by Seanan Mcguire
This is a hard choice this year, 2019 held a few sparklers for me. If I had to pick one I would probably go with Seanan Mcguire’s Middlegame. Seanan’s writing just resonates with me. She paints characters so multi-faceted, sometimes you’re not sure who you should be rooting for. The complex characters are paired with unique world building and a totally original magic system. This one ticked all of the boxes for me.
The Sentence is Death
by Anthony Horowitz
This is the 3rdbook of a series by the amazingly talented British novelist and screenwriter, Anthony Horowitz. He specializes in mysteries and suspense, my favorites. Why amazing? You may not recognize his name, but you will his work:
- Two Sherlock Holmes novels: The House of Silk (2011) and Moriarty (2014).
- Three novels (so far) in the Daniel Hawthorne series: Magpie Murders (2016), The Word Is Murder (2017), and The Sentence is Death (2018).
- He was chosen to write James Bond novels by the Ian Fleming estate.
- He has contributed multiple scripts for Agatha Christie's Poirot and Midsomer Murders. Also he is the creator and writer for Foyle's War, Collision, Injustice, and New Blood.
Wow. And the really great part about this book (and others in the Hawthorne series) is that he writes himself in as a character, playing himself, in a fictionalized book. I can’t believe it works, but it does. See if you enjoy following Anthony around as he trails after disgraced ex-cop, turned PI, Hawthorne as they “help” the real cops solve mysteries. A fun ride.
The Starless Sea
by Erin Morgenstern
I am a huge fan of The Night Circus, so I was apprehensive when I started reading The Starless Sea. I was not sure that it could hold up to my expectations, but I am happy to let you know that I absolutely loved this book. There are only a few authors that I have found that have the ability that Erin Morgenstern has to transport the reader in such a complete way into such lush, magical worlds. If you enjoy books that have many different puzzle pieces, come together slowly, and have a fairy-tale feel, you may also enjoy this one.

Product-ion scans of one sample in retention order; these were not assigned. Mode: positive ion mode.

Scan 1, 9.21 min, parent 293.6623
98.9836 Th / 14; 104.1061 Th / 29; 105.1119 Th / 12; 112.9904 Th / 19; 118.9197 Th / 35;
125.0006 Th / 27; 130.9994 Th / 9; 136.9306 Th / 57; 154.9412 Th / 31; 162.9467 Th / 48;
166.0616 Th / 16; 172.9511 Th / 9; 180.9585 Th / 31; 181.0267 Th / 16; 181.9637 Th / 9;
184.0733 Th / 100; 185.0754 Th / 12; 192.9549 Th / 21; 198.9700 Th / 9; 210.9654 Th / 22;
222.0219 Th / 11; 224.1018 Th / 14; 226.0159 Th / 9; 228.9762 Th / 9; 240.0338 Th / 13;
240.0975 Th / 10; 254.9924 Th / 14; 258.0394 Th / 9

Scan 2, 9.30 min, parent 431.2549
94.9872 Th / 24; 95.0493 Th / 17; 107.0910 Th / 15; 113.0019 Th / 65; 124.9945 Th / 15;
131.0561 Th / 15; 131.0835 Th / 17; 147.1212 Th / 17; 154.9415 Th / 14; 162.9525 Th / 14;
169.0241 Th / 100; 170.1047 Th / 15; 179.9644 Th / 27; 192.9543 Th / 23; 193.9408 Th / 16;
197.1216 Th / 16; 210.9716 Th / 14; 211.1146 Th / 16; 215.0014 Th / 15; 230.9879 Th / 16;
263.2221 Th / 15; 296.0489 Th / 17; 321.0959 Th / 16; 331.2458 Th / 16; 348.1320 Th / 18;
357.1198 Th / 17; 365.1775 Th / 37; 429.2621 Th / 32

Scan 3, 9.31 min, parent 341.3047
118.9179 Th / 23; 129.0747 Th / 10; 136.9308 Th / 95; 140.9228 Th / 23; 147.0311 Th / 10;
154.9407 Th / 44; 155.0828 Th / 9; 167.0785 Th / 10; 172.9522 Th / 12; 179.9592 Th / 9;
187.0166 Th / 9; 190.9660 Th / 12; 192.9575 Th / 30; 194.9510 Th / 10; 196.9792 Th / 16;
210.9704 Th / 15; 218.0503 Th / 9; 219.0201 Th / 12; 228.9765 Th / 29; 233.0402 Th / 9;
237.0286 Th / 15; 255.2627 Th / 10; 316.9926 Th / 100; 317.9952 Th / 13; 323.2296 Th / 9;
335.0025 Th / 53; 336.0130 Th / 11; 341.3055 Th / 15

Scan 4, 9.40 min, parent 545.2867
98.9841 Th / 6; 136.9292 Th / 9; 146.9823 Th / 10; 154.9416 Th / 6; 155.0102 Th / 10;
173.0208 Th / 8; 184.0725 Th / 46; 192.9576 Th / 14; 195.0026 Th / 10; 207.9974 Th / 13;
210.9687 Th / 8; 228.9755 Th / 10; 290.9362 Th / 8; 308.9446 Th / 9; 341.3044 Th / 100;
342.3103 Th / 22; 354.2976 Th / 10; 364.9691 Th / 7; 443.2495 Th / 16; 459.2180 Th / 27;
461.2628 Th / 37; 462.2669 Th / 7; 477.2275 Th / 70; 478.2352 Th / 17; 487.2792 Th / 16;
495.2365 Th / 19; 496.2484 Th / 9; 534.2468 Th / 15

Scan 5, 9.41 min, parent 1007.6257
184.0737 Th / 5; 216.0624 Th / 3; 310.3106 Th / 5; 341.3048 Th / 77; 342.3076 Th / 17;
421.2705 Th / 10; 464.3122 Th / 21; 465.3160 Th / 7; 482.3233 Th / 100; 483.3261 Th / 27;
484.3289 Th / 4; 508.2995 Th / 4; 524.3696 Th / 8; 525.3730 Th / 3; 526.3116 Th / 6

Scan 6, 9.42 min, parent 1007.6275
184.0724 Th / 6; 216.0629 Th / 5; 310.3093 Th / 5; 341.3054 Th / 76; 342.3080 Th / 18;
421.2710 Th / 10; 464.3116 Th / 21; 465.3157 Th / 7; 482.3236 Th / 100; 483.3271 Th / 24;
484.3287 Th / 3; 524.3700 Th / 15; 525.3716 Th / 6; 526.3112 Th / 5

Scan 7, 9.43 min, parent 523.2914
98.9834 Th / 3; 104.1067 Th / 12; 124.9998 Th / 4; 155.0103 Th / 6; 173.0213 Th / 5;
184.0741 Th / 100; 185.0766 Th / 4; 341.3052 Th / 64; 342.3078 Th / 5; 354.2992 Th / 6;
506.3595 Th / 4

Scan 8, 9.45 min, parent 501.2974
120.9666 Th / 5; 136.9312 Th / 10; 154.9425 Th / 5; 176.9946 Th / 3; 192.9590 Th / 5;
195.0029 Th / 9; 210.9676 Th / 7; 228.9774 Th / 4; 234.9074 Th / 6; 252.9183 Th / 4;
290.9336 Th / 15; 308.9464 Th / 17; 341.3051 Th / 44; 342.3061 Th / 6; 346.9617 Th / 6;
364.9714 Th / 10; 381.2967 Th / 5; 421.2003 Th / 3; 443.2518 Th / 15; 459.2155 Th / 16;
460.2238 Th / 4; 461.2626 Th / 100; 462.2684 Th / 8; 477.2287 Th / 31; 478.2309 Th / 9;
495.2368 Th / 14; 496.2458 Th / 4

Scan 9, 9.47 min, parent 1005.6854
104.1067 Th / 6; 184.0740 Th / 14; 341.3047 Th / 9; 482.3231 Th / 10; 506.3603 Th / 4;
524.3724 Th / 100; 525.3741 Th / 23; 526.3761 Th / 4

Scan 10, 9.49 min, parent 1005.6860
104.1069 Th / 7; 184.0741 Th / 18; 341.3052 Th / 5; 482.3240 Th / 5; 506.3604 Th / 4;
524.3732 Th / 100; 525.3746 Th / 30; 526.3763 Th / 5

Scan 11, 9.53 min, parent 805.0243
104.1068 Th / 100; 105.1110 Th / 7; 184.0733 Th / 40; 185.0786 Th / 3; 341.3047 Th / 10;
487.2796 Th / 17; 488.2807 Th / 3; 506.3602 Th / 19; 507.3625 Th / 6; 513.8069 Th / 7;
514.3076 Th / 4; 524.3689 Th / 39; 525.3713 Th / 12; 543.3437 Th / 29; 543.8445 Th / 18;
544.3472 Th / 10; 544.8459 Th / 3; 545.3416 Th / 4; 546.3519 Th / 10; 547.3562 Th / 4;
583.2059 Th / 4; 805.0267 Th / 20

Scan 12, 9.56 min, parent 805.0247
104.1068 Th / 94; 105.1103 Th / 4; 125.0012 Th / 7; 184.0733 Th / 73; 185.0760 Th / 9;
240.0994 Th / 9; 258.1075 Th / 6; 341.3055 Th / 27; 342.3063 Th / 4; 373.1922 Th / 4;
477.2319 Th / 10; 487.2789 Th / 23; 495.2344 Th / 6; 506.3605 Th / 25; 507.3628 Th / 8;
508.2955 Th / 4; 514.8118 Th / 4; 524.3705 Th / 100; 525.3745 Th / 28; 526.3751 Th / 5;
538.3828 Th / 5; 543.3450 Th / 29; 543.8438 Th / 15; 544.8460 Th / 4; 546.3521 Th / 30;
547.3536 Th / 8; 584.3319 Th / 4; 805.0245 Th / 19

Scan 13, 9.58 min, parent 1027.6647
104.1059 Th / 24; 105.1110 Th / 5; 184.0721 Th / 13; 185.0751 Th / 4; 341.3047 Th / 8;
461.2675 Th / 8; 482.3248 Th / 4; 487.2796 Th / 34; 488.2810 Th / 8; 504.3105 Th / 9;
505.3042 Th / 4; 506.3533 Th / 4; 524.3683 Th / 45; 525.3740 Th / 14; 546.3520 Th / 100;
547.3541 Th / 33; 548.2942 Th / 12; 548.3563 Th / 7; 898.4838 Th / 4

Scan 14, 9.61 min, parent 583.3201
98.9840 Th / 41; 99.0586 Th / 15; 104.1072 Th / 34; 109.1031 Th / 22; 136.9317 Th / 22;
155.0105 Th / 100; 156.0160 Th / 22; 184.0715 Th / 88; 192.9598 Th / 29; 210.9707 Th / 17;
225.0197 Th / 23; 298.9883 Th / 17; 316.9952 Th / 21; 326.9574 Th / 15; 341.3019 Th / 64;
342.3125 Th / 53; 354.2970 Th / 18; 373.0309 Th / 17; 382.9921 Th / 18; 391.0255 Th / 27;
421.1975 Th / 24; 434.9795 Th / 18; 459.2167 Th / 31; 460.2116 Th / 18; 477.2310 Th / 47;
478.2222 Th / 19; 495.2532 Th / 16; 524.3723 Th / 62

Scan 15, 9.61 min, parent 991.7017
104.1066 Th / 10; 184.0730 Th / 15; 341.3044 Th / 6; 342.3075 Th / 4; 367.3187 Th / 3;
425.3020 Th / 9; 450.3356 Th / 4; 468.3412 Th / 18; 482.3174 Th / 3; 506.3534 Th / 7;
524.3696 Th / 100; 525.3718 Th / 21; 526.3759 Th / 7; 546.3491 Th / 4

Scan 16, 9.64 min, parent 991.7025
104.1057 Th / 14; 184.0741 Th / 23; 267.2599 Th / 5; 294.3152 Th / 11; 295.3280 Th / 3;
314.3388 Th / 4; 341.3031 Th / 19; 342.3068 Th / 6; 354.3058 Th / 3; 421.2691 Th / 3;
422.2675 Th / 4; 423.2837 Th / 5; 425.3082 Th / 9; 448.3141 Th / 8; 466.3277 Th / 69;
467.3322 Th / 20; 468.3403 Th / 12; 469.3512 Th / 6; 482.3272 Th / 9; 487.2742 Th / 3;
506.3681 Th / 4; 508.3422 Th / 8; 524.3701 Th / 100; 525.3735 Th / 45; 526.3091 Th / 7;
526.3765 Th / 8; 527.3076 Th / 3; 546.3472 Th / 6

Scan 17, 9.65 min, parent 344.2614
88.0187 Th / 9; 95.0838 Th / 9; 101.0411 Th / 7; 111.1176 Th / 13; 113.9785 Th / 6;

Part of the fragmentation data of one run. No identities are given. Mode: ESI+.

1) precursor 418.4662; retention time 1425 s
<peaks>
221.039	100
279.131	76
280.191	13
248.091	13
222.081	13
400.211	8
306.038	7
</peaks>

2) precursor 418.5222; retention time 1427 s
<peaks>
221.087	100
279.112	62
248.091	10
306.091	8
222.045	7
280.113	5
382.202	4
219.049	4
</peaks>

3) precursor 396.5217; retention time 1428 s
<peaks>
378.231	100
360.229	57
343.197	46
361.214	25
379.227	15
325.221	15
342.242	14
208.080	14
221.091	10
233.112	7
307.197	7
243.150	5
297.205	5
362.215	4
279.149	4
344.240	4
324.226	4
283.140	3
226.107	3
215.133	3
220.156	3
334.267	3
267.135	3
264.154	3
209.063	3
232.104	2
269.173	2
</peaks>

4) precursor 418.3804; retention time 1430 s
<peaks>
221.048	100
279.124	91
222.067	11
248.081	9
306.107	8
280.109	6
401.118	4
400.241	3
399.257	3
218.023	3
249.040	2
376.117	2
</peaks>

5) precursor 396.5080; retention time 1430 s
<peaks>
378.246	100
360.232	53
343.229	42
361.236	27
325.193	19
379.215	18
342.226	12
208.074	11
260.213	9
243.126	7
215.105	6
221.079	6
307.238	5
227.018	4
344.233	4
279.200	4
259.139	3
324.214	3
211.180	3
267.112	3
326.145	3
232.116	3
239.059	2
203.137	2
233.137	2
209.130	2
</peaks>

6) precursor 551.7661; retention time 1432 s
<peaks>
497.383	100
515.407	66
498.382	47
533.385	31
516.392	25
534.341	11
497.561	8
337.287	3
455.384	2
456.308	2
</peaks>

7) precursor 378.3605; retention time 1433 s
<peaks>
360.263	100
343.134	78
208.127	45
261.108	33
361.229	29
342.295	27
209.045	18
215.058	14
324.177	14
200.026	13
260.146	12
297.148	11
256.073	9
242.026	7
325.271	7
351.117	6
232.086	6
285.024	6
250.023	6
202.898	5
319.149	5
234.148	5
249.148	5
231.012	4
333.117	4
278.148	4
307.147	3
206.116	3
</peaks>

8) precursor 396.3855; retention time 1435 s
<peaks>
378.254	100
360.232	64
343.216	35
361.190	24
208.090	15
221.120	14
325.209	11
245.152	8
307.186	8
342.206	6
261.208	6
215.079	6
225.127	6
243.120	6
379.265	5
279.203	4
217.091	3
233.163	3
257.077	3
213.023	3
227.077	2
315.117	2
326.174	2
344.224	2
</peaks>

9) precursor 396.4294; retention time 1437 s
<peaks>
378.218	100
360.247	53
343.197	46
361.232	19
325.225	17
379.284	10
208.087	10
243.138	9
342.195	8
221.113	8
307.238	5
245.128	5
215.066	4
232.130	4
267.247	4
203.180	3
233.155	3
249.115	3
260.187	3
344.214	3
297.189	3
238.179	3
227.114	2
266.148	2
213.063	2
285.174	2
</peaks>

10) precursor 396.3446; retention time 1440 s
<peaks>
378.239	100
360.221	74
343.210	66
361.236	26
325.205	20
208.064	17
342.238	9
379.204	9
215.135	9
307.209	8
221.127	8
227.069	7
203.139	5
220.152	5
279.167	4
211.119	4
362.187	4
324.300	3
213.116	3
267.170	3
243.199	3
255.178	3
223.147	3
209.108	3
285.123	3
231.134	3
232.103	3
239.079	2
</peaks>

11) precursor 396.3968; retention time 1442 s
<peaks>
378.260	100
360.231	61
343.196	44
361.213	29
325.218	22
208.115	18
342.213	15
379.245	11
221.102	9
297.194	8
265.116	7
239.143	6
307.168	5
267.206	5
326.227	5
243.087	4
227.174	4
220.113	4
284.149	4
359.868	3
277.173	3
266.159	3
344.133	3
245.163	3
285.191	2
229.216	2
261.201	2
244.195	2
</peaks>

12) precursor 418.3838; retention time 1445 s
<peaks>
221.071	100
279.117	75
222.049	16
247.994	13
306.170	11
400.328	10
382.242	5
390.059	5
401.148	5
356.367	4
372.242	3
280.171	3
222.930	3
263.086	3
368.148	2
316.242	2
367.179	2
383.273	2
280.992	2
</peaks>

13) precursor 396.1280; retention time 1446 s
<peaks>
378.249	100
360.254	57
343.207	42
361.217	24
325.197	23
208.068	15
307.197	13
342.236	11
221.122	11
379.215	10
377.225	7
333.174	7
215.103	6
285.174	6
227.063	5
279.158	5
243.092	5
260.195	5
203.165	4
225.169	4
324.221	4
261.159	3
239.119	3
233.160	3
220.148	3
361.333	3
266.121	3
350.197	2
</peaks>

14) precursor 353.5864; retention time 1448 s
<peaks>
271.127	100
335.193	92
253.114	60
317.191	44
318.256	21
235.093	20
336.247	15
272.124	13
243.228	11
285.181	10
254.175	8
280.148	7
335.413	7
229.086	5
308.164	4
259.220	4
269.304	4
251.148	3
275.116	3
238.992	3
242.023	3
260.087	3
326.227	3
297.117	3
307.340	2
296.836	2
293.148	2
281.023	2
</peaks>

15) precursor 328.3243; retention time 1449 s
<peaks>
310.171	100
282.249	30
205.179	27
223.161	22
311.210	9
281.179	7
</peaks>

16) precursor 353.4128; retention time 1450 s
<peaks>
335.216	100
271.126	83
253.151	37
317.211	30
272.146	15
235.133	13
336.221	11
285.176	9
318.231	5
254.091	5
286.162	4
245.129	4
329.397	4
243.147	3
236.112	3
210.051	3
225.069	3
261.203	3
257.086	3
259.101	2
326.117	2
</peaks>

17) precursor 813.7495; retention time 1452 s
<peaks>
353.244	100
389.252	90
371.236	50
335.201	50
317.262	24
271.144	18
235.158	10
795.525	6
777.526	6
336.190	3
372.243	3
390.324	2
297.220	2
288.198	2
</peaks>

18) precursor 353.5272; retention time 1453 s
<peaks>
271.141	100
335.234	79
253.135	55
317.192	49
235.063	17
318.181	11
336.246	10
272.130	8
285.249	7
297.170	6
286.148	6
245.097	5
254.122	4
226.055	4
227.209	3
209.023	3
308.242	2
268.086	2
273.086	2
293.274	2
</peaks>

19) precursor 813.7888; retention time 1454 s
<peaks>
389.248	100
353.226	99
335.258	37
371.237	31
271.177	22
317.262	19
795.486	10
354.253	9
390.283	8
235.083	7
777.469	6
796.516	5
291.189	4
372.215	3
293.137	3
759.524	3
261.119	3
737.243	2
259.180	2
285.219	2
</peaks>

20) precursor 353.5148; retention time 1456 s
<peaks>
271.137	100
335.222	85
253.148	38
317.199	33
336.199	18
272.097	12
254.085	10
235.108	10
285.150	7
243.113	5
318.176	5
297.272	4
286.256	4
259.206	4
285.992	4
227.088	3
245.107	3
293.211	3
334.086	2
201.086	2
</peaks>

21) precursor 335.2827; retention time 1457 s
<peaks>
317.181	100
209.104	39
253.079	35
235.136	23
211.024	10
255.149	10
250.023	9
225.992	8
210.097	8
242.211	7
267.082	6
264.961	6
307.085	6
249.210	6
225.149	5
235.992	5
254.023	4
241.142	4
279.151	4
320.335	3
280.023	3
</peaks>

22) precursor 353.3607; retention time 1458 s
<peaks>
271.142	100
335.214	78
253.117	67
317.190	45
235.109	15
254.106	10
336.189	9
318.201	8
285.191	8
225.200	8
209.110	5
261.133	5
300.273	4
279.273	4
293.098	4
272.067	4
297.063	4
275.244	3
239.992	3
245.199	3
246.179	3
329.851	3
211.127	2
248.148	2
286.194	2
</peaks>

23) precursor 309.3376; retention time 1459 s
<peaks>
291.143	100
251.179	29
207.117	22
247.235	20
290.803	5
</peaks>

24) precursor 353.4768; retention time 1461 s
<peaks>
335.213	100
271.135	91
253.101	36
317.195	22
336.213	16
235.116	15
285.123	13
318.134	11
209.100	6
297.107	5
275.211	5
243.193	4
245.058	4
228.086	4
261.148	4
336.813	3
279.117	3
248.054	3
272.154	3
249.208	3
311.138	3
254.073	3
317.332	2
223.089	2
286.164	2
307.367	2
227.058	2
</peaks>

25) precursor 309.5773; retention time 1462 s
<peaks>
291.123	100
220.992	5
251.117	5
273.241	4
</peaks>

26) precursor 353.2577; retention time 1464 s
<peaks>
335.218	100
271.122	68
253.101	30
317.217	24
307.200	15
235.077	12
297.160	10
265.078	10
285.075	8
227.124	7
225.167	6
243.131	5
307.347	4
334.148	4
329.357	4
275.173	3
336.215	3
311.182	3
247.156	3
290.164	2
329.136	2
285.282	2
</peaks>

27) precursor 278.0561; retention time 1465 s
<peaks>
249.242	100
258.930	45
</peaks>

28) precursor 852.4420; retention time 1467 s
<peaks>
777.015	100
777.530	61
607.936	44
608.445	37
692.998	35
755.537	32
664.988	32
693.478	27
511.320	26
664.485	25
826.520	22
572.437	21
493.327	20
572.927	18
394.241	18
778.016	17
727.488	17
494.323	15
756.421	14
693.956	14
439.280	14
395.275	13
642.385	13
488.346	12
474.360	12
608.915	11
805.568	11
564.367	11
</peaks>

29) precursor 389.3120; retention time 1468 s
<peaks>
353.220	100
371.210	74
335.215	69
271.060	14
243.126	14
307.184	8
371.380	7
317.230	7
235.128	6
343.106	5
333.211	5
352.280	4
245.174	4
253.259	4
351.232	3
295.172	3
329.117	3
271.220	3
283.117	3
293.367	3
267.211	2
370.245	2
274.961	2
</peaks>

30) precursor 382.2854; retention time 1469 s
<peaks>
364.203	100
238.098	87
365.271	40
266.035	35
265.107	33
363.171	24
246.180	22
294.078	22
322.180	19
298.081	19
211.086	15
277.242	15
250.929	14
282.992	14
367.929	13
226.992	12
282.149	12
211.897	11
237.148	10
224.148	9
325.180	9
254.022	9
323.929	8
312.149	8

by Max Porter
I am not sure how to explain what I loved about this book other than to say it was magical and unusual. It transported me to a different place that I didn’t want to leave, and I love books that move me in unexpected ways. Lanny is an unique child who experiences things a bit differently than others and has a special relationship with nature (and forest creatures). The story has multiple perspectives and conflicting narratives and was quite a page-turner. Take a chance on this strange little beautiful book.
Dutch Girl: Audrey Hepburn and World War II
by Robert Matzen
I had always enjoyed her work as an actress and admired her for her many charitable works. Through this book I learned of her work with the Resistance in Holland which was the beginning of her lifelong commitment to serving others.
Red, White & Royal Blue
by Casey Mcquiston
I love a good gay romance but some tend to focus on the more physical aspects rather than the romantic ones. Not this one. Not only is it incredibly romantic but it is also hysterically funny. I remember almost dying laughing several times reading this book. The base of the story is an old cliché (enemies become lovers) but the take on it is so unique, so funny, and so original that it is really fresh and enjoyable. I think this may be my favorite romance novel of all time. It was so unique, so much fun, and so believable in a story that is inherently unlikely to happen. And I've laughed harder at this book than I have at some comedy movies. But most of all what inspired me is what the characters were willing to fight for and willing to give up for love. That means more to me than anything else.
The Last Wish
by Andrzej Sapkowski
If you enjoyed The Witcher video game series and are massively excited about the new Netflix series, then checkout the original source material for both! These are amazingly detailed, but still incredibly readable, books that are definitely in the dark fantasy genre. If you like fantasy stories with no black and white morality featuring a host of monsters more despicable than the last, this is the series for you. This is a collection of short stories introducing Geralt of Rivia, to be followed by the first novel in the book series, The Blood of Elves.